January 16, 1908 -



I've made a wonderful living playing that theatrical character - the professional brassy dame.





Ethel Merman, actress, singer and the woman who learned love at the hands of Ernest Borgnine, was born on this date.


January 16, 1920 -
Please save some of your brain cells for another weekend of binge drinking,



and remember that Prohibition went into effect in the U.S. on this date.


January 16, 1939
The Superman newspaper comic strip debuted on this date.

Printed daily, they were the first stories to go into detail about the planet Krypton, exploring the story of superman's parents, Jor-El and Lara.


January 16, 1942 -
Raising money for the war, actress Carole Lombard, her mother, 18 passengers and three crew, were killed when their plane crashed into Mount Potosi, 32 miles southwest of Las Vegas on this date.



Lombard was much loved for her unpretentious personality and well known for her earthy sense of humor and blue language.


January 16, 1959 -
People are so used to having their lives filmed, they're not even conscious of having cameras around. I still have that sort of suspicion when a camera comes out. I view it as a thing to fear.







Helen Folasade Adu, OBE, singer-songwriter, composer, and record producer, was born on this date.


January 16, 1969 -
Soviet spacecraft Soyuz 4 and Soyuz 5 perform the first docking of manned spacecraft in orbit as well as the first-ever transfer of crew from one space vehicle to another.



Yevgeny Khrunov became the first astronaut to transfer between linked capsules. It is the only time such a transfer will ever be accomplished with a space walk.


January 16, 1991 -
Operation Desert Storm commenced as Baghdad was pummeled live on CNN on this date. Targeted with smartbombs were "command and control facilities" and Saddam Hussein himself.



We seem to miss both, but did manage to kill about 100,000 Iraqi soldiers in the surreal bombardments that follow.


January 16, 2003 -
NASA launched the Space Shuttle Columbia on its 28th and final mission on this date.



The shuttle's mission ended in tragedy when, 16 days later, on February 1st, the Columbia disintegrated as it re-enters the Earth’s atmosphere, killing all seven of the shuttle’s crew members. The disaster shocked the nation, and set the space shuttle program back.


And so it goes


BTW - There are 349 days left until next year.



Plan accordingly



And so it goes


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Friday, January 15, 2021

By way of explanation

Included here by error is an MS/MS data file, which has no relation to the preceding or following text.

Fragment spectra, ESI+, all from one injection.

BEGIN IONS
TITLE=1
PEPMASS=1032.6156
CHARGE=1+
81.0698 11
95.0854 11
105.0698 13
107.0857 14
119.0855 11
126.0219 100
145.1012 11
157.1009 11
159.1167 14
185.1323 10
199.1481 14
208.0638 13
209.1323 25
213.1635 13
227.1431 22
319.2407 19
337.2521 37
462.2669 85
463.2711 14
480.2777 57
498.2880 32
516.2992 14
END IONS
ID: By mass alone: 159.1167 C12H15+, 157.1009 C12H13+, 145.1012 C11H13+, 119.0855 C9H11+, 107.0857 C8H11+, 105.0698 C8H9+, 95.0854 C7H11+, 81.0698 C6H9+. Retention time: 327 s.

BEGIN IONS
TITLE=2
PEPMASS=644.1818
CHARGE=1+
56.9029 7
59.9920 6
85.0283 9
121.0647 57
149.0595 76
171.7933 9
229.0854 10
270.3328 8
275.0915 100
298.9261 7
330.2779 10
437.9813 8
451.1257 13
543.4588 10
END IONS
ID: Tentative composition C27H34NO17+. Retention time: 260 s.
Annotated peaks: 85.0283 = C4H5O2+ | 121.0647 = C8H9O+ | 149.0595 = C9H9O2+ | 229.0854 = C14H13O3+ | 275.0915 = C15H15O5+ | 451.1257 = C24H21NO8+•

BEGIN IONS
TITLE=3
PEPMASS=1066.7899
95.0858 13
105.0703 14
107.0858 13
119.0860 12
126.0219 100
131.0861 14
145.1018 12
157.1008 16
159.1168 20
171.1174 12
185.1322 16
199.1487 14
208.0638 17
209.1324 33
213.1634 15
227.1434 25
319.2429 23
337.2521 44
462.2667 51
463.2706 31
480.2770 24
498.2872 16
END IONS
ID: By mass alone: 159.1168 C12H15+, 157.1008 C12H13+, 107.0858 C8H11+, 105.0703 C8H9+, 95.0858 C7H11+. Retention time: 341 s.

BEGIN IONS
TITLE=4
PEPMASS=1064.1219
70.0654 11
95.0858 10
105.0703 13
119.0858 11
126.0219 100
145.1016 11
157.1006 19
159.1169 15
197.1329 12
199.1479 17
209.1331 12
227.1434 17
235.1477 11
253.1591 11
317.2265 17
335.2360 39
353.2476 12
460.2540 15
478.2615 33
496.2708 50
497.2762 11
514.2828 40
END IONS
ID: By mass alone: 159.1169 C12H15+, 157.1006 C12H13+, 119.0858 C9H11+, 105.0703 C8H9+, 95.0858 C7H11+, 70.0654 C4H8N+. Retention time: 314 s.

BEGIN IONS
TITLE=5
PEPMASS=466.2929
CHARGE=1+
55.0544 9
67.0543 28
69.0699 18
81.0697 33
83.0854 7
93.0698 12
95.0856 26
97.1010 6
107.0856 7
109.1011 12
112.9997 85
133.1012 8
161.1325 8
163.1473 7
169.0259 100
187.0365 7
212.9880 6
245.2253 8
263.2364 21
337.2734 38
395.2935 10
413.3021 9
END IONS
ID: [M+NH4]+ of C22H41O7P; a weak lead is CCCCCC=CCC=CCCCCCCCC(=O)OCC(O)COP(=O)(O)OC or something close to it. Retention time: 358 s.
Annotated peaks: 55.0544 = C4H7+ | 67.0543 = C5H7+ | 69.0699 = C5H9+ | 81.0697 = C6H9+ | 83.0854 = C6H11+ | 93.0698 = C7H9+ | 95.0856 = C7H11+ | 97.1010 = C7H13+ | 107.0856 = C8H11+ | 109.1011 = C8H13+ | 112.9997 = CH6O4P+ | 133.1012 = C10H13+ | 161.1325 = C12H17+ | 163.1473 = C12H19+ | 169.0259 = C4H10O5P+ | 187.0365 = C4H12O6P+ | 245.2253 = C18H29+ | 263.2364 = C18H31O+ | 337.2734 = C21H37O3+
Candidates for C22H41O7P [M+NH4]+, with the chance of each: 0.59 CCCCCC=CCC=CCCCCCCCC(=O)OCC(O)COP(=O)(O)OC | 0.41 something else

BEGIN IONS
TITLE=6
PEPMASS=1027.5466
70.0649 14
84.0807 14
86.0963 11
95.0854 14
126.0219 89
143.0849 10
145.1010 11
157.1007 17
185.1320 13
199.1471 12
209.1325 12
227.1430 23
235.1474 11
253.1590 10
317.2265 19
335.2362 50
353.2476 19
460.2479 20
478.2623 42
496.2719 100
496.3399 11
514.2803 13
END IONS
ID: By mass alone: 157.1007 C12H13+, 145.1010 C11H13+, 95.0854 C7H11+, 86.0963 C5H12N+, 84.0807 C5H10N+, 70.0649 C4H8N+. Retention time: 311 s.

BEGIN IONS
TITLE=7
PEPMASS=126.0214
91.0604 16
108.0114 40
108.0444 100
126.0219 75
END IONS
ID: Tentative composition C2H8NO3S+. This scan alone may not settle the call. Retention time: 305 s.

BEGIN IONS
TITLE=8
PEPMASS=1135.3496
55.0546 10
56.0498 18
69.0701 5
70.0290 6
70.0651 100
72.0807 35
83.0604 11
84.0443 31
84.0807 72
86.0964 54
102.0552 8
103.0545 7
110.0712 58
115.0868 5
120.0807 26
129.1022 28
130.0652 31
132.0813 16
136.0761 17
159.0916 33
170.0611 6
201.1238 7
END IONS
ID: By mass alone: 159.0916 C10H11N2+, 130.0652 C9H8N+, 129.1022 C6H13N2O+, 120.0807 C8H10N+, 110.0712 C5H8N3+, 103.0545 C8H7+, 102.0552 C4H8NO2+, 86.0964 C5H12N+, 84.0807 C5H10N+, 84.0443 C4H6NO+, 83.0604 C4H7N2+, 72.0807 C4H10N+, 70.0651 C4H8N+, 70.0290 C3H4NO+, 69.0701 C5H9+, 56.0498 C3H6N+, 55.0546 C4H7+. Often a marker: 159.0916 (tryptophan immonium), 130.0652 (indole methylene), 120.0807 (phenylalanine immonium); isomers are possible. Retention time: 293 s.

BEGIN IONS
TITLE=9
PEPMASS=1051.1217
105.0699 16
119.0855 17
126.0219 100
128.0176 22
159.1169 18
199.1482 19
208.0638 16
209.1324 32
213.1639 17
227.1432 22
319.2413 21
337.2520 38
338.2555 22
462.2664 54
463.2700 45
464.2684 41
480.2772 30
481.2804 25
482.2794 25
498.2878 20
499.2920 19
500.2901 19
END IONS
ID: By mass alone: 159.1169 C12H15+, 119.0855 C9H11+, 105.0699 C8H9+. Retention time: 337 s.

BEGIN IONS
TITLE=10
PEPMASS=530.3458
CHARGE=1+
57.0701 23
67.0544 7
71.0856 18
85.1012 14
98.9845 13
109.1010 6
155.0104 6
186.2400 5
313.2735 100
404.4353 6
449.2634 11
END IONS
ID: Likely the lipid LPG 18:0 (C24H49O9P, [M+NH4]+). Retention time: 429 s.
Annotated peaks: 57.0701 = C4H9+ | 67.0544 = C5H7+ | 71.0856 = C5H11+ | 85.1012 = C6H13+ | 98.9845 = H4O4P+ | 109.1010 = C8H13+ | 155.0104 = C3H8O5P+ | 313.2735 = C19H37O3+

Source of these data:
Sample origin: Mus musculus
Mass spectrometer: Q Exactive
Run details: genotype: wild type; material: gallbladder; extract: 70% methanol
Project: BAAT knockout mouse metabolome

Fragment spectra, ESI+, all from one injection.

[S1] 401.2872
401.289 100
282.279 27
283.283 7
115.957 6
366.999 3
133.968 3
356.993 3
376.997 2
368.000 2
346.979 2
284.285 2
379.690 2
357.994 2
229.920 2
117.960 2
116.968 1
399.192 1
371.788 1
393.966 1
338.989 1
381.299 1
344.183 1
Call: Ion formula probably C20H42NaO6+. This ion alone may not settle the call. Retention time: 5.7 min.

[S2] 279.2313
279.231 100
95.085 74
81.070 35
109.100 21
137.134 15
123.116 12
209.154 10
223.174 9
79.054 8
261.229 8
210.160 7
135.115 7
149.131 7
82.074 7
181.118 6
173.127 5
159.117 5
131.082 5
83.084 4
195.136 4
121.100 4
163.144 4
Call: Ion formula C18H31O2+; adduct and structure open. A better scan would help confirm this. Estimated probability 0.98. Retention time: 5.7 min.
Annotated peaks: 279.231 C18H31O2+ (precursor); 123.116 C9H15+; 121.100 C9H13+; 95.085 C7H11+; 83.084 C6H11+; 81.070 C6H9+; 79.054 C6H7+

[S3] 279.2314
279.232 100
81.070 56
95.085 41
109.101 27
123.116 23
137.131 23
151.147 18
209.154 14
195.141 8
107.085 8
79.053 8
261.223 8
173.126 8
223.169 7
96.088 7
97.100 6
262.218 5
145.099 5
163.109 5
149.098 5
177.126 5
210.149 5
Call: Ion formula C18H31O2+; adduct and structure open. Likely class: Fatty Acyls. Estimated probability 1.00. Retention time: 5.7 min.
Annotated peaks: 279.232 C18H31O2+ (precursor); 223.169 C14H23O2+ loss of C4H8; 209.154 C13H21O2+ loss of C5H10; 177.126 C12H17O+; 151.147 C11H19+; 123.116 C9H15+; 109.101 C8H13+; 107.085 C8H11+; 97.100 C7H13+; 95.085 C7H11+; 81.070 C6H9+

Mrs. Dr. Caligari is a very private person. (She would actually like to go under the alias Mrs. Mabuse but that name seems to be taken.) Which makes it very difficult to be married to me because I'll burp (but that's not the bodily function I wanted to describe,) and tell you that the Roman Emperor Galba, the first emperor in the Year of the Four Emperors, was assassinated in the Roman Forum on this date in 69 AD.

Anyway, Mrs. Dr. Caligari is back home and resting after having had double knee replacement earlier this week. Posting for the next few days will be spotty and abbreviated.


Today is National Hat Day. John Etherington, a London haberdasher stepped out of his shop on the Strand, on this date in 1797, wearing a new hat of his own design. His black top hat was so startling that it drew a crowd - one man purported was shoved through a storefront window. Etherington was arrested for disturbing the peace, but within a month, he had more hat orders than he could handle.



More body heat is lost from your head than other parts of the body. So, wearing a hat goes a long way towards staying warm on a cold winter's day (or night).


January 15, 1967 -
Ed Sullivan, when he wasn't fall down drunk, swore a lot. He swore that his arch-rival, Walter Winchell was a goddamned bastard. He swore that his 'so called friend' J Edgar Hoover was a goddamned transvestite but surprising spry in his cha-cha heels. And he swore that those goddamned filthy limey boys, The Rolling Stones, would never return to his show.



Sullivan sobered up, looked at his rating when the Stones last appeared on his show and permitted that boys back on The Ed Sullivan Show, on this date.



They were forced to change the lyrics of to Let's Spend Some Time Together.


January 15, 1971 -
George Harrison unintentionally rewrites the song He's So Fine and releases it as My Sweet Lord on this date.



Bright Tunes Music, the owner of the publishing rights, sued Harrison because this sounded too much like the 1963 Chiffons hit He's So Fine. The trial took place February 23-25, with various expert witnesses testifying. The key to the case was the musical pattern of the two songs, which were both based on two musical motifs: "G-E-D" and "G-A-C-A-C." He's So Fine repeated both motifs four times, My Sweet Lord repeated the first motif four times and the second motif three times. Harrison couldn't identify any other songs that used this exact pattern, and the court ruled that "the two songs are virtually identical." And while the judge felt that Harrison did not intentionally copy My Sweet Lord, that was not a defense - thus Harrison was on the hook writing a similar song without knowing it. Harrison was found guilty of "subconscious plagiarism" in a verdict handed down on August 31, 1976.

Silly Beatle.


January 15, 1974 -
America once again, found it's thrill, on Blueberry Hill. The first episode of Happy Days (series) aired on this date. Potsie sets Richie up with that Mary Lou girl.